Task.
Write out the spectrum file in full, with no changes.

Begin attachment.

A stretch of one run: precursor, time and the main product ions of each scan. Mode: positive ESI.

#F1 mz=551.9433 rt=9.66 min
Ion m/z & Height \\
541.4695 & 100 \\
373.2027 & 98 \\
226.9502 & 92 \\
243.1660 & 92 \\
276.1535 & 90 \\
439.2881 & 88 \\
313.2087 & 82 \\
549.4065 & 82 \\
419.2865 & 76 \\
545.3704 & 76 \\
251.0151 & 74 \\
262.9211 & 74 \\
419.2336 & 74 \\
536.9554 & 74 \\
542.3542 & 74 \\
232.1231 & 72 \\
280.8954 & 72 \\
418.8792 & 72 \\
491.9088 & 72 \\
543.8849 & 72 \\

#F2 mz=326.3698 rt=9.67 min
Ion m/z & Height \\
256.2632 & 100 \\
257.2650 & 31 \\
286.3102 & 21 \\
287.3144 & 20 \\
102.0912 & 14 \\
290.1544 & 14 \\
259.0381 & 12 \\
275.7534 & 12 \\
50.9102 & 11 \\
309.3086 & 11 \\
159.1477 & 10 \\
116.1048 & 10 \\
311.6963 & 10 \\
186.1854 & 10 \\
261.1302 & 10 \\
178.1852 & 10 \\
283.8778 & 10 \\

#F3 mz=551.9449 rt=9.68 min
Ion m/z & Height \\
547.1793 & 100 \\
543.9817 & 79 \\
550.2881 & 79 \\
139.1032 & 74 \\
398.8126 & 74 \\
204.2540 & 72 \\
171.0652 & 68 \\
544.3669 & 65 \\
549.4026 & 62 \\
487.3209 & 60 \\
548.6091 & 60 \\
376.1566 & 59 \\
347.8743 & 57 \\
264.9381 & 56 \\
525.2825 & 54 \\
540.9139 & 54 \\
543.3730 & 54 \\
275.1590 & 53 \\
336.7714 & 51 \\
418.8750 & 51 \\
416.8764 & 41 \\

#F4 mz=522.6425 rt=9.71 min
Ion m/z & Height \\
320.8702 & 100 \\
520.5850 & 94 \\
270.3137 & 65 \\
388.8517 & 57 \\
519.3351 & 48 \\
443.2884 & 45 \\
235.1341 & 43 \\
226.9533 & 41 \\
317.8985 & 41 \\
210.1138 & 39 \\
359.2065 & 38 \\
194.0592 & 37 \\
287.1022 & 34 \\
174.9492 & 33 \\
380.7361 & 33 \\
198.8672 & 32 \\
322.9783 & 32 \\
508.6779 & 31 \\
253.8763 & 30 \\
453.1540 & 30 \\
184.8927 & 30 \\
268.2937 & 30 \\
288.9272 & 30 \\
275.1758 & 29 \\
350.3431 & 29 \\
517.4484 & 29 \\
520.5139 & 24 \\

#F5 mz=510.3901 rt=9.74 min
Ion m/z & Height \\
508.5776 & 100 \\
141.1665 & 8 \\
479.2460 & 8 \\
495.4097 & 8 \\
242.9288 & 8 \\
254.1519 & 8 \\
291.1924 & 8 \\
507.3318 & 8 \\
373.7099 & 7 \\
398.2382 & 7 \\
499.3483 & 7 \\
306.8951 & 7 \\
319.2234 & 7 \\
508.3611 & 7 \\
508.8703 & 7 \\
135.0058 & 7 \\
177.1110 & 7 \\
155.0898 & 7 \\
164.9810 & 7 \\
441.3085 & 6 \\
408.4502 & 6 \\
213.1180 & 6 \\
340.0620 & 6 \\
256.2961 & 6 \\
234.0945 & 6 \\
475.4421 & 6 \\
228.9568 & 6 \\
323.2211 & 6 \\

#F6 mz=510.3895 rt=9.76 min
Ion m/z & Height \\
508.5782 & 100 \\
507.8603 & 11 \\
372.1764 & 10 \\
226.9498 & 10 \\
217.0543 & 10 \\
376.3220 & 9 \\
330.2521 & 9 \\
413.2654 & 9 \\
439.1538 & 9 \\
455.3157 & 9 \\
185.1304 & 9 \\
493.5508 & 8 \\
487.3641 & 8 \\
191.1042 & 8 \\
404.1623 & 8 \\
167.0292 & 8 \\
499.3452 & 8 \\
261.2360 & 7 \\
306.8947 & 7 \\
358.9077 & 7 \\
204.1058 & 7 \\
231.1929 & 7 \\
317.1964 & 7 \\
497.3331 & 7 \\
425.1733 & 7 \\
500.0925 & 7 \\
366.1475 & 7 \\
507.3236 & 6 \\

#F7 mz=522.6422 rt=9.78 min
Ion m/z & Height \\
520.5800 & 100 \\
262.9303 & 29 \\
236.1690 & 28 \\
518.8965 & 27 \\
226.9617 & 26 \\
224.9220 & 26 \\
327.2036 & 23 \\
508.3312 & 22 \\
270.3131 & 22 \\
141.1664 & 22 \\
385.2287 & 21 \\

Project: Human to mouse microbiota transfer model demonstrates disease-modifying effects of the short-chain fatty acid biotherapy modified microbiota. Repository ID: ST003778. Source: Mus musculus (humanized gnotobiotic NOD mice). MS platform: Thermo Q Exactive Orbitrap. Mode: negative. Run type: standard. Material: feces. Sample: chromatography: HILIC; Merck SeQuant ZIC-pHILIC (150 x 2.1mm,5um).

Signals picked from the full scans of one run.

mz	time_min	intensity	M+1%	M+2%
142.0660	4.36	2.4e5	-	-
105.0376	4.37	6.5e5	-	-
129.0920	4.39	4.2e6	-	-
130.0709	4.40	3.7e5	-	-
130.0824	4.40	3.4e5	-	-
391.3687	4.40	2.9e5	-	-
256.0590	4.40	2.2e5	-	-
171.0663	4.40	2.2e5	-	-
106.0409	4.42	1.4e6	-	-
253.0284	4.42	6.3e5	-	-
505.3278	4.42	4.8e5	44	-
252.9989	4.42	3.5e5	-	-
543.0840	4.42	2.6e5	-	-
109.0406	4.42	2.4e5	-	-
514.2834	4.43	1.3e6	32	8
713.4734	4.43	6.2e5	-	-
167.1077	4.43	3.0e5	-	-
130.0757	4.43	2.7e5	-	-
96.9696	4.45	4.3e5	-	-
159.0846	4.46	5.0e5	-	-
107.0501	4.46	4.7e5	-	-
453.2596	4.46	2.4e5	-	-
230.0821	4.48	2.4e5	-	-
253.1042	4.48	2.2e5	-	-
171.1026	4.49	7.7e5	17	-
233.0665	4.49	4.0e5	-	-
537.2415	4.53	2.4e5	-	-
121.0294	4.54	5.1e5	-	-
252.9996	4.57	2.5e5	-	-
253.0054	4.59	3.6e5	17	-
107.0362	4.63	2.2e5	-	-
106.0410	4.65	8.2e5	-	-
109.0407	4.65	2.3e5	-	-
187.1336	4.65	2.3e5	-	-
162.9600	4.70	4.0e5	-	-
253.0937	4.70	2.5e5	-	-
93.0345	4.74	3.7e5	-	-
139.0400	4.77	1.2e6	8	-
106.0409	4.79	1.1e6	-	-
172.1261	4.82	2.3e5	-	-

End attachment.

A stretch of one run: precursor, time and the main product ions of each scan. Mode: positive ESI.

#F1 mz=551.9433 rt=9.66 min
Ion m/z & Height \\
541.4695 & 100 \\
373.2027 & 98 \\
226.9502 & 92 \\
243.1660 & 92 \\
276.1535 & 90 \\
439.2881 & 88 \\
313.2087 & 82 \\
549.4065 & 82 \\
419.2865 & 76 \\
545.3704 & 76 \\
251.0151 & 74 \\
262.9211 & 74 \\
419.2336 & 74 \\
536.9554 & 74 \\
542.3542 & 74 \\
232.1231 & 72 \\
280.8954 & 72 \\
418.8792 & 72 \\
491.9088 & 72 \\
543.8849 & 72 \\

#F2 mz=326.3698 rt=9.67 min
Ion m/z & Height \\
256.2632 & 100 \\
257.2650 & 31 \\
286.3102 & 21 \\
287.3144 & 20 \\
102.0912 & 14 \\
290.1544 & 14 \\
259.0381 & 12 \\
275.7534 & 12 \\
50.9102 & 11 \\
309.3086 & 11 \\
159.1477 & 10 \\
116.1048 & 10 \\
311.6963 & 10 \\
186.1854 & 10 \\
261.1302 & 10 \\
178.1852 & 10 \\
283.8778 & 10 \\

#F3 mz=551.9449 rt=9.68 min
Ion m/z & Height \\
547.1793 & 100 \\
543.9817 & 79 \\
550.2881 & 79 \\
139.1032 & 74 \\
398.8126 & 74 \\
204.2540 & 72 \\
171.0652 & 68 \\
544.3669 & 65 \\
549.4026 & 62 \\
487.3209 & 60 \\
548.6091 & 60 \\
376.1566 & 59 \\
347.8743 & 57 \\
264.9381 & 56 \\
525.2825 & 54 \\
540.9139 & 54 \\
543.3730 & 54 \\
275.1590 & 53 \\
336.7714 & 51 \\
418.8750 & 51 \\
416.8764 & 41 \\

#F4 mz=522.6425 rt=9.71 min
Ion m/z & Height \\
320.8702 & 100 \\
520.5850 & 94 \\
270.3137 & 65 \\
388.8517 & 57 \\
519.3351 & 48 \\
443.2884 & 45 \\
235.1341 & 43 \\
226.9533 & 41 \\
317.8985 & 41 \\
210.1138 & 39 \\
359.2065 & 38 \\
194.0592 & 37 \\
287.1022 & 34 \\
174.9492 & 33 \\
380.7361 & 33 \\
198.8672 & 32 \\
322.9783 & 32 \\
508.6779 & 31 \\
253.8763 & 30 \\
453.1540 & 30 \\
184.8927 & 30 \\
268.2937 & 30 \\
288.9272 & 30 \\
275.1758 & 29 \\
350.3431 & 29 \\
517.4484 & 29 \\
520.5139 & 24 \\

#F5 mz=510.3901 rt=9.74 min
Ion m/z & Height \\
508.5776 & 100 \\
141.1665 & 8 \\
479.2460 & 8 \\
495.4097 & 8 \\
242.9288 & 8 \\
254.1519 & 8 \\
291.1924 & 8 \\
507.3318 & 8 \\
373.7099 & 7 \\
398.2382 & 7 \\
499.3483 & 7 \\
306.8951 & 7 \\
319.2234 & 7 \\
508.3611 & 7 \\
508.8703 & 7 \\
135.0058 & 7 \\
177.1110 & 7 \\
155.0898 & 7 \\
164.9810 & 7 \\
441.3085 & 6 \\
408.4502 & 6 \\
213.1180 & 6 \\
340.0620 & 6 \\
256.2961 & 6 \\
234.0945 & 6 \\
475.4421 & 6 \\
228.9568 & 6 \\
323.2211 & 6 \\

#F6 mz=510.3895 rt=9.76 min
Ion m/z & Height \\
508.5782 & 100 \\
507.8603 & 11 \\
372.1764 & 10 \\
226.9498 & 10 \\
217.0543 & 10 \\
376.3220 & 9 \\
330.2521 & 9 \\
413.2654 & 9 \\
439.1538 & 9 \\
455.3157 & 9 \\
185.1304 & 9 \\
493.5508 & 8 \\
487.3641 & 8 \\
191.1042 & 8 \\
404.1623 & 8 \\
167.0292 & 8 \\
499.3452 & 8 \\
261.2360 & 7 \\
306.8947 & 7 \\
358.9077 & 7 \\
204.1058 & 7 \\
231.1929 & 7 \\
317.1964 & 7 \\
497.3331 & 7 \\
425.1733 & 7 \\
500.0925 & 7 \\
366.1475 & 7 \\
507.3236 & 6 \\

#F7 mz=522.6422 rt=9.78 min
Ion m/z & Height \\
520.5800 & 100 \\
262.9303 & 29 \\
236.1690 & 28 \\
518.8965 & 27 \\
226.9617 & 26 \\
224.9220 & 26 \\
327.2036 & 23 \\
508.3312 & 22 \\
270.3131 & 22 \\
141.1664 & 22 \\
385.2287 & 21 \\

Project: Human to mouse microbiota transfer model demonstrates disease-modifying effects of the short-chain fatty acid biotherapy modified microbiota. Repository ID: ST003778. Source: Mus musculus (humanized gnotobiotic NOD mice). MS platform: Thermo Q Exactive Orbitrap. Mode: negative. Run type: standard. Material: feces. Sample: chromatography: HILIC; Merck SeQuant ZIC-pHILIC (150 x 2.1mm,5um).

Signals picked from the full scans of one run.

mz	time_min	intensity	M+1%	M+2%
142.0660	4.36	2.4e5	-	-
105.0376	4.37	6.5e5	-	-
129.0920	4.39	4.2e6	-	-
130.0709	4.40	3.7e5	-	-
130.0824	4.40	3.4e5	-	-
391.3687	4.40	2.9e5	-	-
256.0590	4.40	2.2e5	-	-
171.0663	4.40	2.2e5	-	-
106.0409	4.42	1.4e6	-	-
253.0284	4.42	6.3e5	-	-
505.3278	4.42	4.8e5	44	-
252.9989	4.42	3.5e5	-	-
543.0840	4.42	2.6e5	-	-
109.0406	4.42	2.4e5	-	-
514.2834	4.43	1.3e6	32	8
713.4734	4.43	6.2e5	-	-
167.1077	4.43	3.0e5	-	-
130.0757	4.43	2.7e5	-	-
96.9696	4.45	4.3e5	-	-
159.0846	4.46	5.0e5	-	-
107.0501	4.46	4.7e5	-	-
453.2596	4.46	2.4e5	-	-
230.0821	4.48	2.4e5	-	-
253.1042	4.48	2.2e5	-	-
171.1026	4.49	7.7e5	17	-
233.0665	4.49	4.0e5	-	-
537.2415	4.53	2.4e5	-	-
121.0294	4.54	5.1e5	-	-
252.9996	4.57	2.5e5	-	-
253.0054	4.59	3.6e5	17	-
107.0362	4.63	2.2e5	-	-
106.0410	4.65	8.2e5	-	-
109.0407	4.65	2.3e5	-	-
187.1336	4.65	2.3e5	-	-
162.9600	4.70	4.0e5	-	-
253.0937	4.70	2.5e5	-	-
93.0345	4.74	3.7e5	-	-
139.0400	4.77	1.2e6	8	-
106.0409	4.79	1.1e6	-	-
172.1261	4.82	2.3e5	-	-